Chicago Tribune falsely claims ‘illegal alien’ is not legal term

Chicago Tribune falsely claims ‘illegal alien’ is not legal term
Image: Police photos

The Chicago Tribune falsely reported on October 4 that the term “illegal alien” isn’t used in laws or legal circles. It has since failed to fix the error even though lawyers pointed out its error on Twitter and in correction requests.

The Chicago Tribune made an error on October 4 that it seemingly refuses to fix, out of political correctness. The Tribune’s Cindy Dampier claimed in an article about immigrants that it was a “common misconception” that the term “illegal alien” is a “term used in statutes and in legal circles.” (See the article “How do Chicago’s laws protect immigrants against discrimination“).

But that’s just wrong. The term “illegal alien” is used in federal and state laws, the Code of Federal Regulations, court briefs, and Supreme Court decisions such as Arizona v. United States (2012).

It is hard to fathom how the Chicago Tribune made this false claim that statutes and legal circles don’t use the term “illegal alien.” The internet contains lots of examples of “illegal alien” being used in legal contexts. In fact, left-wingers at the Tribune have complained about court briefs using the term “illegal alien,” in the past.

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The Tribune made this false claim while writing about New York City’s warning to residents that they could be fined up to $250,000 for using the term “illegal alien” in the workplace, rental housing, or public accommodations. Lawyers such as the Heritage Foundation’s Hans Von Spakovsky criticized that warning because ‘illegal alien’ is legal terminology found in laws, court decisions, and court briefs filed by Justice Department lawyers. Another lawyer similarly noted that the term ‘illegal alien’ is used by the United States Code and the U.S. Supreme Court in a commentary about New York City’s position at CNS News.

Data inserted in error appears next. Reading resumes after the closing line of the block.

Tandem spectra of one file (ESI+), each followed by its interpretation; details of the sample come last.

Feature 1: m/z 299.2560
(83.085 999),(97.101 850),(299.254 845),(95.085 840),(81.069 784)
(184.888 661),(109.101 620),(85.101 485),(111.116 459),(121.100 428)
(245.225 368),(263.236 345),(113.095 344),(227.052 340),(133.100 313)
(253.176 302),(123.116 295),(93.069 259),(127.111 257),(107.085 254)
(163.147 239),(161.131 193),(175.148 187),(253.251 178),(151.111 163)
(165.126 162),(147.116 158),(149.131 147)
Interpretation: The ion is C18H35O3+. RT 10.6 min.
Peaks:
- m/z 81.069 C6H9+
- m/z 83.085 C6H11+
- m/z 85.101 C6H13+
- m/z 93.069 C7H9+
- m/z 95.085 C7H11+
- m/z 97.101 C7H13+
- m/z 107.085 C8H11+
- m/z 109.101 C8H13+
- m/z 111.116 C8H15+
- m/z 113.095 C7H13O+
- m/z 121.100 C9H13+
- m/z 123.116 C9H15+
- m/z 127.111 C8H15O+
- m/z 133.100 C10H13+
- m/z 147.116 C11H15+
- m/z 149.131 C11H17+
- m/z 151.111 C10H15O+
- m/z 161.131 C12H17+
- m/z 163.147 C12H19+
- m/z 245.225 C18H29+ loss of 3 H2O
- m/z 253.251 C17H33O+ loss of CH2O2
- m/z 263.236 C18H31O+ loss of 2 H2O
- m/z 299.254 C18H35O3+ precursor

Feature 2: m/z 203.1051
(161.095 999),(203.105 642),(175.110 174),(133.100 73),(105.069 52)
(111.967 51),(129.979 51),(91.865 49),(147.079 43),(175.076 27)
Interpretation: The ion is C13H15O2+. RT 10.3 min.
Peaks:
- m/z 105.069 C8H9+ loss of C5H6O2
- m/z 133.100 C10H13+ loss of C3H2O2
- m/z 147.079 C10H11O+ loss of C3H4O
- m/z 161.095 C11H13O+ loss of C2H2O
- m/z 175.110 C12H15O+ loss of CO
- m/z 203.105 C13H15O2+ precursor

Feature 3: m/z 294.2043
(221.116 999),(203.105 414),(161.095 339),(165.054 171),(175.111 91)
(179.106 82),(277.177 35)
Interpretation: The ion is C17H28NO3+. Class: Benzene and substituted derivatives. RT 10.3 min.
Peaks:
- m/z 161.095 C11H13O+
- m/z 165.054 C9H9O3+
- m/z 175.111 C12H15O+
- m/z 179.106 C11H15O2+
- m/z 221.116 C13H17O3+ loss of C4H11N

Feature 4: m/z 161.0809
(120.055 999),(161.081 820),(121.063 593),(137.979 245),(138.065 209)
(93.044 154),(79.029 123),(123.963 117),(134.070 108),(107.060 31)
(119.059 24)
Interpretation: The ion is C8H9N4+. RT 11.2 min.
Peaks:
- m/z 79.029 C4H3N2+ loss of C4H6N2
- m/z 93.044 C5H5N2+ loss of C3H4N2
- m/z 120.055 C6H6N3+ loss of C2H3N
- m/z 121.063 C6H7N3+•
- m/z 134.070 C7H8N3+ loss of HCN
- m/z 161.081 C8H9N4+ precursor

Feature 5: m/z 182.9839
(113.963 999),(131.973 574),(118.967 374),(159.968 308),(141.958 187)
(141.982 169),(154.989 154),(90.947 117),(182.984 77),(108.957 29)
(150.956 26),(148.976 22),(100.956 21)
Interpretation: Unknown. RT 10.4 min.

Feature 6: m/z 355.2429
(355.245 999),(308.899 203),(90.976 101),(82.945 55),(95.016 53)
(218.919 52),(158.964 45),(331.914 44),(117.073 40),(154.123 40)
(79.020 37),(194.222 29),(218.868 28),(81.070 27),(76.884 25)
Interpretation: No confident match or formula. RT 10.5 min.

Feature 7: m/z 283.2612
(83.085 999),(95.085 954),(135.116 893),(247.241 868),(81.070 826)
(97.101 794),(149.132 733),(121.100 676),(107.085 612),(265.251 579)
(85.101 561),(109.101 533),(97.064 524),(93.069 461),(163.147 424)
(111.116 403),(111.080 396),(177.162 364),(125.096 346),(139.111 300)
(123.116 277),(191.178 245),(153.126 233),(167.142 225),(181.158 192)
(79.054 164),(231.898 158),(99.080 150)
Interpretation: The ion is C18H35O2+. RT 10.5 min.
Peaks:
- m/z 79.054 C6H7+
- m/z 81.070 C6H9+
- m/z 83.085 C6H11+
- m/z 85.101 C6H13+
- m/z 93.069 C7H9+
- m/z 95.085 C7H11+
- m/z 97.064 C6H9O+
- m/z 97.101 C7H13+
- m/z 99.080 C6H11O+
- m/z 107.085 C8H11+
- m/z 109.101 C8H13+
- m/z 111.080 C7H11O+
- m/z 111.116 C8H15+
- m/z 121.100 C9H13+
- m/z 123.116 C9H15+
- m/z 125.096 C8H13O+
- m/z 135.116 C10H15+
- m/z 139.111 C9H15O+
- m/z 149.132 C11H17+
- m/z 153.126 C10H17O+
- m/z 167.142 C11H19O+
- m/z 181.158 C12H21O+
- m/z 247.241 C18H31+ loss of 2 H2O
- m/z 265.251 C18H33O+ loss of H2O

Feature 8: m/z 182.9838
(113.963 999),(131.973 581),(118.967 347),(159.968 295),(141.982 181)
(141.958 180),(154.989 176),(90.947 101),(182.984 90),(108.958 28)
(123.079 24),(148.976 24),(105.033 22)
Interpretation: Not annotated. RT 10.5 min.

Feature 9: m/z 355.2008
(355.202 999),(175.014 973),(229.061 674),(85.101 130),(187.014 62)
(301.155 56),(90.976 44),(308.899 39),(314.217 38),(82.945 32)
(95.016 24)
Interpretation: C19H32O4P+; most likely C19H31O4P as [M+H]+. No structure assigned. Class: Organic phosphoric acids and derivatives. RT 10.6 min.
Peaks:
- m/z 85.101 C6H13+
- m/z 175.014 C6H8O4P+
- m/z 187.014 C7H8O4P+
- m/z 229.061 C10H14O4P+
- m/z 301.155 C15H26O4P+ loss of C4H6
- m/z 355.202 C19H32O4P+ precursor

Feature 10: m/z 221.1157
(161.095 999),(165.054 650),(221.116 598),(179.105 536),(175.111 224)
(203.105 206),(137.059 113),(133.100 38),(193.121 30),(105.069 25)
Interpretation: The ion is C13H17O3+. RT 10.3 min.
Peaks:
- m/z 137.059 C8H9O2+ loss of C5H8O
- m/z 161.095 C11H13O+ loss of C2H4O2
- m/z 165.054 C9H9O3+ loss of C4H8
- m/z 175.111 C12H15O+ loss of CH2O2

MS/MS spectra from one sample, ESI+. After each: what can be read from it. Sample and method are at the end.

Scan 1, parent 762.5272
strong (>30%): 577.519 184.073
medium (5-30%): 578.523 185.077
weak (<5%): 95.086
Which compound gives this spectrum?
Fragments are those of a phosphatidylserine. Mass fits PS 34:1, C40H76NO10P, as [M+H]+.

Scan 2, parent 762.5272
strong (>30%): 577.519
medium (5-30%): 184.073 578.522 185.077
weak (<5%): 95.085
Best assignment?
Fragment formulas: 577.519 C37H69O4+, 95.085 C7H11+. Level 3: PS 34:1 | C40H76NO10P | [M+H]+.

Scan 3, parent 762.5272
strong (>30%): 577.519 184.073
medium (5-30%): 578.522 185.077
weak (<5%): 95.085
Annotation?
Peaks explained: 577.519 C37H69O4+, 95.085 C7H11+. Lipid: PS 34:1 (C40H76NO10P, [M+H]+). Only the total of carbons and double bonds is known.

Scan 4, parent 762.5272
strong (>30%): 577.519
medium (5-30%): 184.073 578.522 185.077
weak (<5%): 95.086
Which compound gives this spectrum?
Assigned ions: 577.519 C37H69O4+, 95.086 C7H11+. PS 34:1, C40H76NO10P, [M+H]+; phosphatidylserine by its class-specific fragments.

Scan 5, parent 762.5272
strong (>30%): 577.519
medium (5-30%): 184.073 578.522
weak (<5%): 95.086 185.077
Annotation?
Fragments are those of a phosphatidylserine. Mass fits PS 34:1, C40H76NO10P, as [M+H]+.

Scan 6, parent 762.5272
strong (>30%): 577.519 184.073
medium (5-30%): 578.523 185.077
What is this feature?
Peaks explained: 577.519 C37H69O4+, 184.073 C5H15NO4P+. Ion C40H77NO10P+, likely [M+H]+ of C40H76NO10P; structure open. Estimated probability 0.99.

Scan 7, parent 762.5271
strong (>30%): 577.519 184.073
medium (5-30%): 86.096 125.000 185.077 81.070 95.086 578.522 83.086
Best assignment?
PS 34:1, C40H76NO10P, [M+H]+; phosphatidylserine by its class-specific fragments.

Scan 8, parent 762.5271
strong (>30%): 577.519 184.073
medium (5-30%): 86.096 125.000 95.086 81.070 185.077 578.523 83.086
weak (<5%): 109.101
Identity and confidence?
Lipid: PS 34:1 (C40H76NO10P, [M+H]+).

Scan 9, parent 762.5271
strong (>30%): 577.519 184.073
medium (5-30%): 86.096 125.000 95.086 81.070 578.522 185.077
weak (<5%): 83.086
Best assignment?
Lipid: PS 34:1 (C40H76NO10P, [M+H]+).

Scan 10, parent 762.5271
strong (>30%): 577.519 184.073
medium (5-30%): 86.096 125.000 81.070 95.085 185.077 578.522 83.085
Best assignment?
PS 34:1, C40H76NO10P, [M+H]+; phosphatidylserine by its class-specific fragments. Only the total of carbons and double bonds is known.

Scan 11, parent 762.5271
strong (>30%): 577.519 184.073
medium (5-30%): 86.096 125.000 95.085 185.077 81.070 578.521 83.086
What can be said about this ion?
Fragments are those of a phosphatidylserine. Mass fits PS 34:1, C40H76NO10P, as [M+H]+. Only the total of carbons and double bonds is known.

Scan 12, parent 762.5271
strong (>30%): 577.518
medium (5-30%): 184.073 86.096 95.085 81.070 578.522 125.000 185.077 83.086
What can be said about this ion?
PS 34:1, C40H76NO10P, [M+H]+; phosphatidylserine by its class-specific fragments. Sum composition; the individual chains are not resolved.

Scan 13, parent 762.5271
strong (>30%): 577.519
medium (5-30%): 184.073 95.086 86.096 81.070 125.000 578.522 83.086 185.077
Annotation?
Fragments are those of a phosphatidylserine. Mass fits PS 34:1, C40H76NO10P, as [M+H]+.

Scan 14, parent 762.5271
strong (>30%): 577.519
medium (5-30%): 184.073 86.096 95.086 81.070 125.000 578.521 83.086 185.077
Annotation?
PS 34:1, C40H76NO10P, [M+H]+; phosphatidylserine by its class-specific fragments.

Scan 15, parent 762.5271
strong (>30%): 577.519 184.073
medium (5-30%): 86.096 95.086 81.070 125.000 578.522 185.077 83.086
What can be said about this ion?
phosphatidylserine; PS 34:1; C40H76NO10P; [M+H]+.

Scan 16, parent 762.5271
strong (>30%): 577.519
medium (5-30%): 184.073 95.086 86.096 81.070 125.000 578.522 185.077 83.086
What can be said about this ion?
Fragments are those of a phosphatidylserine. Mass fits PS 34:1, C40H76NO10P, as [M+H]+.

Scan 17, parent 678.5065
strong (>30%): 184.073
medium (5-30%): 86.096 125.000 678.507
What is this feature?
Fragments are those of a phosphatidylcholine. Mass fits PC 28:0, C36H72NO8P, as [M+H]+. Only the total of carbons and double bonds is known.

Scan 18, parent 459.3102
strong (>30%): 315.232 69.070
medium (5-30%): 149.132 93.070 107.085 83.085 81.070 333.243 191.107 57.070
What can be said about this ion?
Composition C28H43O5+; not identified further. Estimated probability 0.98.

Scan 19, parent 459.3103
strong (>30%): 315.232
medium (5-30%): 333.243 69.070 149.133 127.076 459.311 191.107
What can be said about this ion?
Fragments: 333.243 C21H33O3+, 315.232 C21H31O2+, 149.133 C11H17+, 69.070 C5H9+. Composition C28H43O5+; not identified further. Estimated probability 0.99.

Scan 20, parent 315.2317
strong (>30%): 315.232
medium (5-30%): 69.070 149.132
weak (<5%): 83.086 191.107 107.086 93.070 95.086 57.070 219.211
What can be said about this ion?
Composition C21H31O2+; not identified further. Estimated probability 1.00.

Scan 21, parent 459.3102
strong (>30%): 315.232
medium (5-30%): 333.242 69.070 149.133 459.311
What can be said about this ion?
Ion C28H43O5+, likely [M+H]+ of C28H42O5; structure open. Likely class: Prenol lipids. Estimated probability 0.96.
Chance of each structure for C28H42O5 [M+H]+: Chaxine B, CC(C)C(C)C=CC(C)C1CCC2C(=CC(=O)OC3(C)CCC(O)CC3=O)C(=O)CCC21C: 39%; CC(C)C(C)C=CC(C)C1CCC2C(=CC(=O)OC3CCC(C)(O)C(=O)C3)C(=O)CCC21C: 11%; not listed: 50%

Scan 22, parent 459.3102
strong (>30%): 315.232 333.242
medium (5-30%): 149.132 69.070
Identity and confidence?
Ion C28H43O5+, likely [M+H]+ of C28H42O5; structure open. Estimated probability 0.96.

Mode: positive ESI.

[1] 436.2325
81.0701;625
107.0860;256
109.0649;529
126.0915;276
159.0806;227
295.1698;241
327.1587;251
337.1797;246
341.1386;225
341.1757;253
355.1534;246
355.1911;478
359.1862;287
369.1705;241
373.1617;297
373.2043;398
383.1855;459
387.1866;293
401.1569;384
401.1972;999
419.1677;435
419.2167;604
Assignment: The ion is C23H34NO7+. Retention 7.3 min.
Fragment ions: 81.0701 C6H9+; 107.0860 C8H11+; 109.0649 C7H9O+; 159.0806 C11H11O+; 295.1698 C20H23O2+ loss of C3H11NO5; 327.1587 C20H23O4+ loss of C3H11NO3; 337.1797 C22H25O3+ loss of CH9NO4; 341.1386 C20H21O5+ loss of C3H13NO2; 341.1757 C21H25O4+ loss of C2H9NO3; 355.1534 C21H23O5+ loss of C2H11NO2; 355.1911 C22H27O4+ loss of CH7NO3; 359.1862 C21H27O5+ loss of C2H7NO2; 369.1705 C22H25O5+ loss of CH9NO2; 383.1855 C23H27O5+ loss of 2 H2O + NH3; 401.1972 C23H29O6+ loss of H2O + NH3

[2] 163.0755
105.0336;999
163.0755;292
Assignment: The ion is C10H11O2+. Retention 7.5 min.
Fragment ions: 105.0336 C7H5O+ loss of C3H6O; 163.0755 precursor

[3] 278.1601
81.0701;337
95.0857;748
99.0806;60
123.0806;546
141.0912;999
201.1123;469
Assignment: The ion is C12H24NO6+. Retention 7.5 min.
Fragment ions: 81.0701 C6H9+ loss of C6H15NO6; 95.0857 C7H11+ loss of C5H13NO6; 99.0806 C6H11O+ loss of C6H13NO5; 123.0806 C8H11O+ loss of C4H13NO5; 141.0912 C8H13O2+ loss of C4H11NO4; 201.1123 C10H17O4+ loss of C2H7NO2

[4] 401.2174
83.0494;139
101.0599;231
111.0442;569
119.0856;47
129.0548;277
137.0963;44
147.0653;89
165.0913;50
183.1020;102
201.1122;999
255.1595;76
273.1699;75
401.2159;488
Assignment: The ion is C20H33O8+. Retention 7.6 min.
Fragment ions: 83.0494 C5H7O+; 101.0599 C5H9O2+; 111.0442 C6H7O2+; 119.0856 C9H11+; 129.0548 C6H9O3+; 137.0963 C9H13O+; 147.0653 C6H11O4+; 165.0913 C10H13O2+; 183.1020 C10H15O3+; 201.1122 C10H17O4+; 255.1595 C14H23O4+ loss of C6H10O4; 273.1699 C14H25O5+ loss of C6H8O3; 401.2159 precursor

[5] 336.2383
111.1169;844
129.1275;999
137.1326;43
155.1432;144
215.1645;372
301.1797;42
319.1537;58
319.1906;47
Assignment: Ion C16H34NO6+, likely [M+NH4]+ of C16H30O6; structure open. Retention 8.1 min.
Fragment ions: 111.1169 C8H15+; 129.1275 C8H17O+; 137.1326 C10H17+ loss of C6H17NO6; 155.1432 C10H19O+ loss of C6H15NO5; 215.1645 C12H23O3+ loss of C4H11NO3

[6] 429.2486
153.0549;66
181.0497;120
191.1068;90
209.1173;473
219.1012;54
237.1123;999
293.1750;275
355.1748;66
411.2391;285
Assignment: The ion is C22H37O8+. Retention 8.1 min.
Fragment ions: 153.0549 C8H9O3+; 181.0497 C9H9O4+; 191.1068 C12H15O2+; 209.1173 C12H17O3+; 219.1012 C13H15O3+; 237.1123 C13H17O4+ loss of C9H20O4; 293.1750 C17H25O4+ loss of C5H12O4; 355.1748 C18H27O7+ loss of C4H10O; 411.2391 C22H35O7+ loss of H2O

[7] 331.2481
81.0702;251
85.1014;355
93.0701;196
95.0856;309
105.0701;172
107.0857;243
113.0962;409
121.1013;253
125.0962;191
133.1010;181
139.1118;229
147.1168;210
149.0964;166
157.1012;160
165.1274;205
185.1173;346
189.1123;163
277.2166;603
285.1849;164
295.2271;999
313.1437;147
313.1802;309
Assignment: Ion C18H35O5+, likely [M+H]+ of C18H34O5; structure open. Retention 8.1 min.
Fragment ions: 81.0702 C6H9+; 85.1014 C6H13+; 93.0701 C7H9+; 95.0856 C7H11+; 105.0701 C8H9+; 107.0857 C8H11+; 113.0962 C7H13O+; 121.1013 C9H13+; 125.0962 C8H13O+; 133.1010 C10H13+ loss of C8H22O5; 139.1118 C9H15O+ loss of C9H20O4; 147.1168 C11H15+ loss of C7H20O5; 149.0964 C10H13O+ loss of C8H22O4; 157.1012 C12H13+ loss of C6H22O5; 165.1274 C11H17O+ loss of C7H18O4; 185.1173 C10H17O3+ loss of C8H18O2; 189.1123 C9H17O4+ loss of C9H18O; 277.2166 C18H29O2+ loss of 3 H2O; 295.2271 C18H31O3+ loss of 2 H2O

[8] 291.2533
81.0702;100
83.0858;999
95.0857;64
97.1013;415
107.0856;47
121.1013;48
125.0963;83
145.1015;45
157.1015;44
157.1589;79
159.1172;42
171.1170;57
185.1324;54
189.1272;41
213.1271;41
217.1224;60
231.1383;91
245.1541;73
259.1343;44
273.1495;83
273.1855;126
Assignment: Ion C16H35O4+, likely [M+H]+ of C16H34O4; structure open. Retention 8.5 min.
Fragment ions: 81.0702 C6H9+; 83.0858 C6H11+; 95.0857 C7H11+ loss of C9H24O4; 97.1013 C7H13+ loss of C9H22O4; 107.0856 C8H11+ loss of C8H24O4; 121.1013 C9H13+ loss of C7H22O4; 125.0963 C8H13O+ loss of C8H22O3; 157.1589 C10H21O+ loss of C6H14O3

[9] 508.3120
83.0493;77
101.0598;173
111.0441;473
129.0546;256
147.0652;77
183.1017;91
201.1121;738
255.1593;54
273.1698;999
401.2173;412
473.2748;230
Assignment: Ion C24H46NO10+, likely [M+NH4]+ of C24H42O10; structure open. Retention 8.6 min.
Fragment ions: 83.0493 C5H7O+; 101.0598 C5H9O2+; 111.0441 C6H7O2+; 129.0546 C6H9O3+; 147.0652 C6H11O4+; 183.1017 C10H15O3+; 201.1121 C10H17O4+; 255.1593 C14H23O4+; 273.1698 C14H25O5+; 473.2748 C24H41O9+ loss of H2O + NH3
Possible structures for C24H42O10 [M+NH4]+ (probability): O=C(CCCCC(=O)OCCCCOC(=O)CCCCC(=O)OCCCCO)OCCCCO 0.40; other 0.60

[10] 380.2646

An opinion piece in the Chicago Tribune once discussed the use of the term “illegal alien” in a court brief filed by federal government attorneys.

Ann Coulter used to practice law and was a law clerk to Pasco Bowman, one of the nation’s most prominent federal appellate judges. She pointed out the Chicago Tribune’s error yesterday to her 2.18 million Twitter followers, to no avail:

https://twitter.com/AnnCoulter/status/1181719223854403584

Ann Coulter‏ Verified account @AnnCoulter
The drooling morons at @chicagotribune claim that illegal alien “isn’t a term that comes up in our laws.” Yes, if you don’t count:
8 USC 1365
8 USC 1611
6 USC 240
13 USC 141
18 USC App. 1201-1203 Etc, etc.

Coulter was correct, as you can see from searching the United States Code for the term “illegal alien” at this link.

But the Chicago Tribune reporter apparently didn’t bother to consult the U.S. Code, or even do a Google search, before making her false claim. If she had, she would have realized her claim was false.

Jerome Woehrle

Jerome Woehrle

Jerome Woehrle is a retired attorney and author, who writes about politics.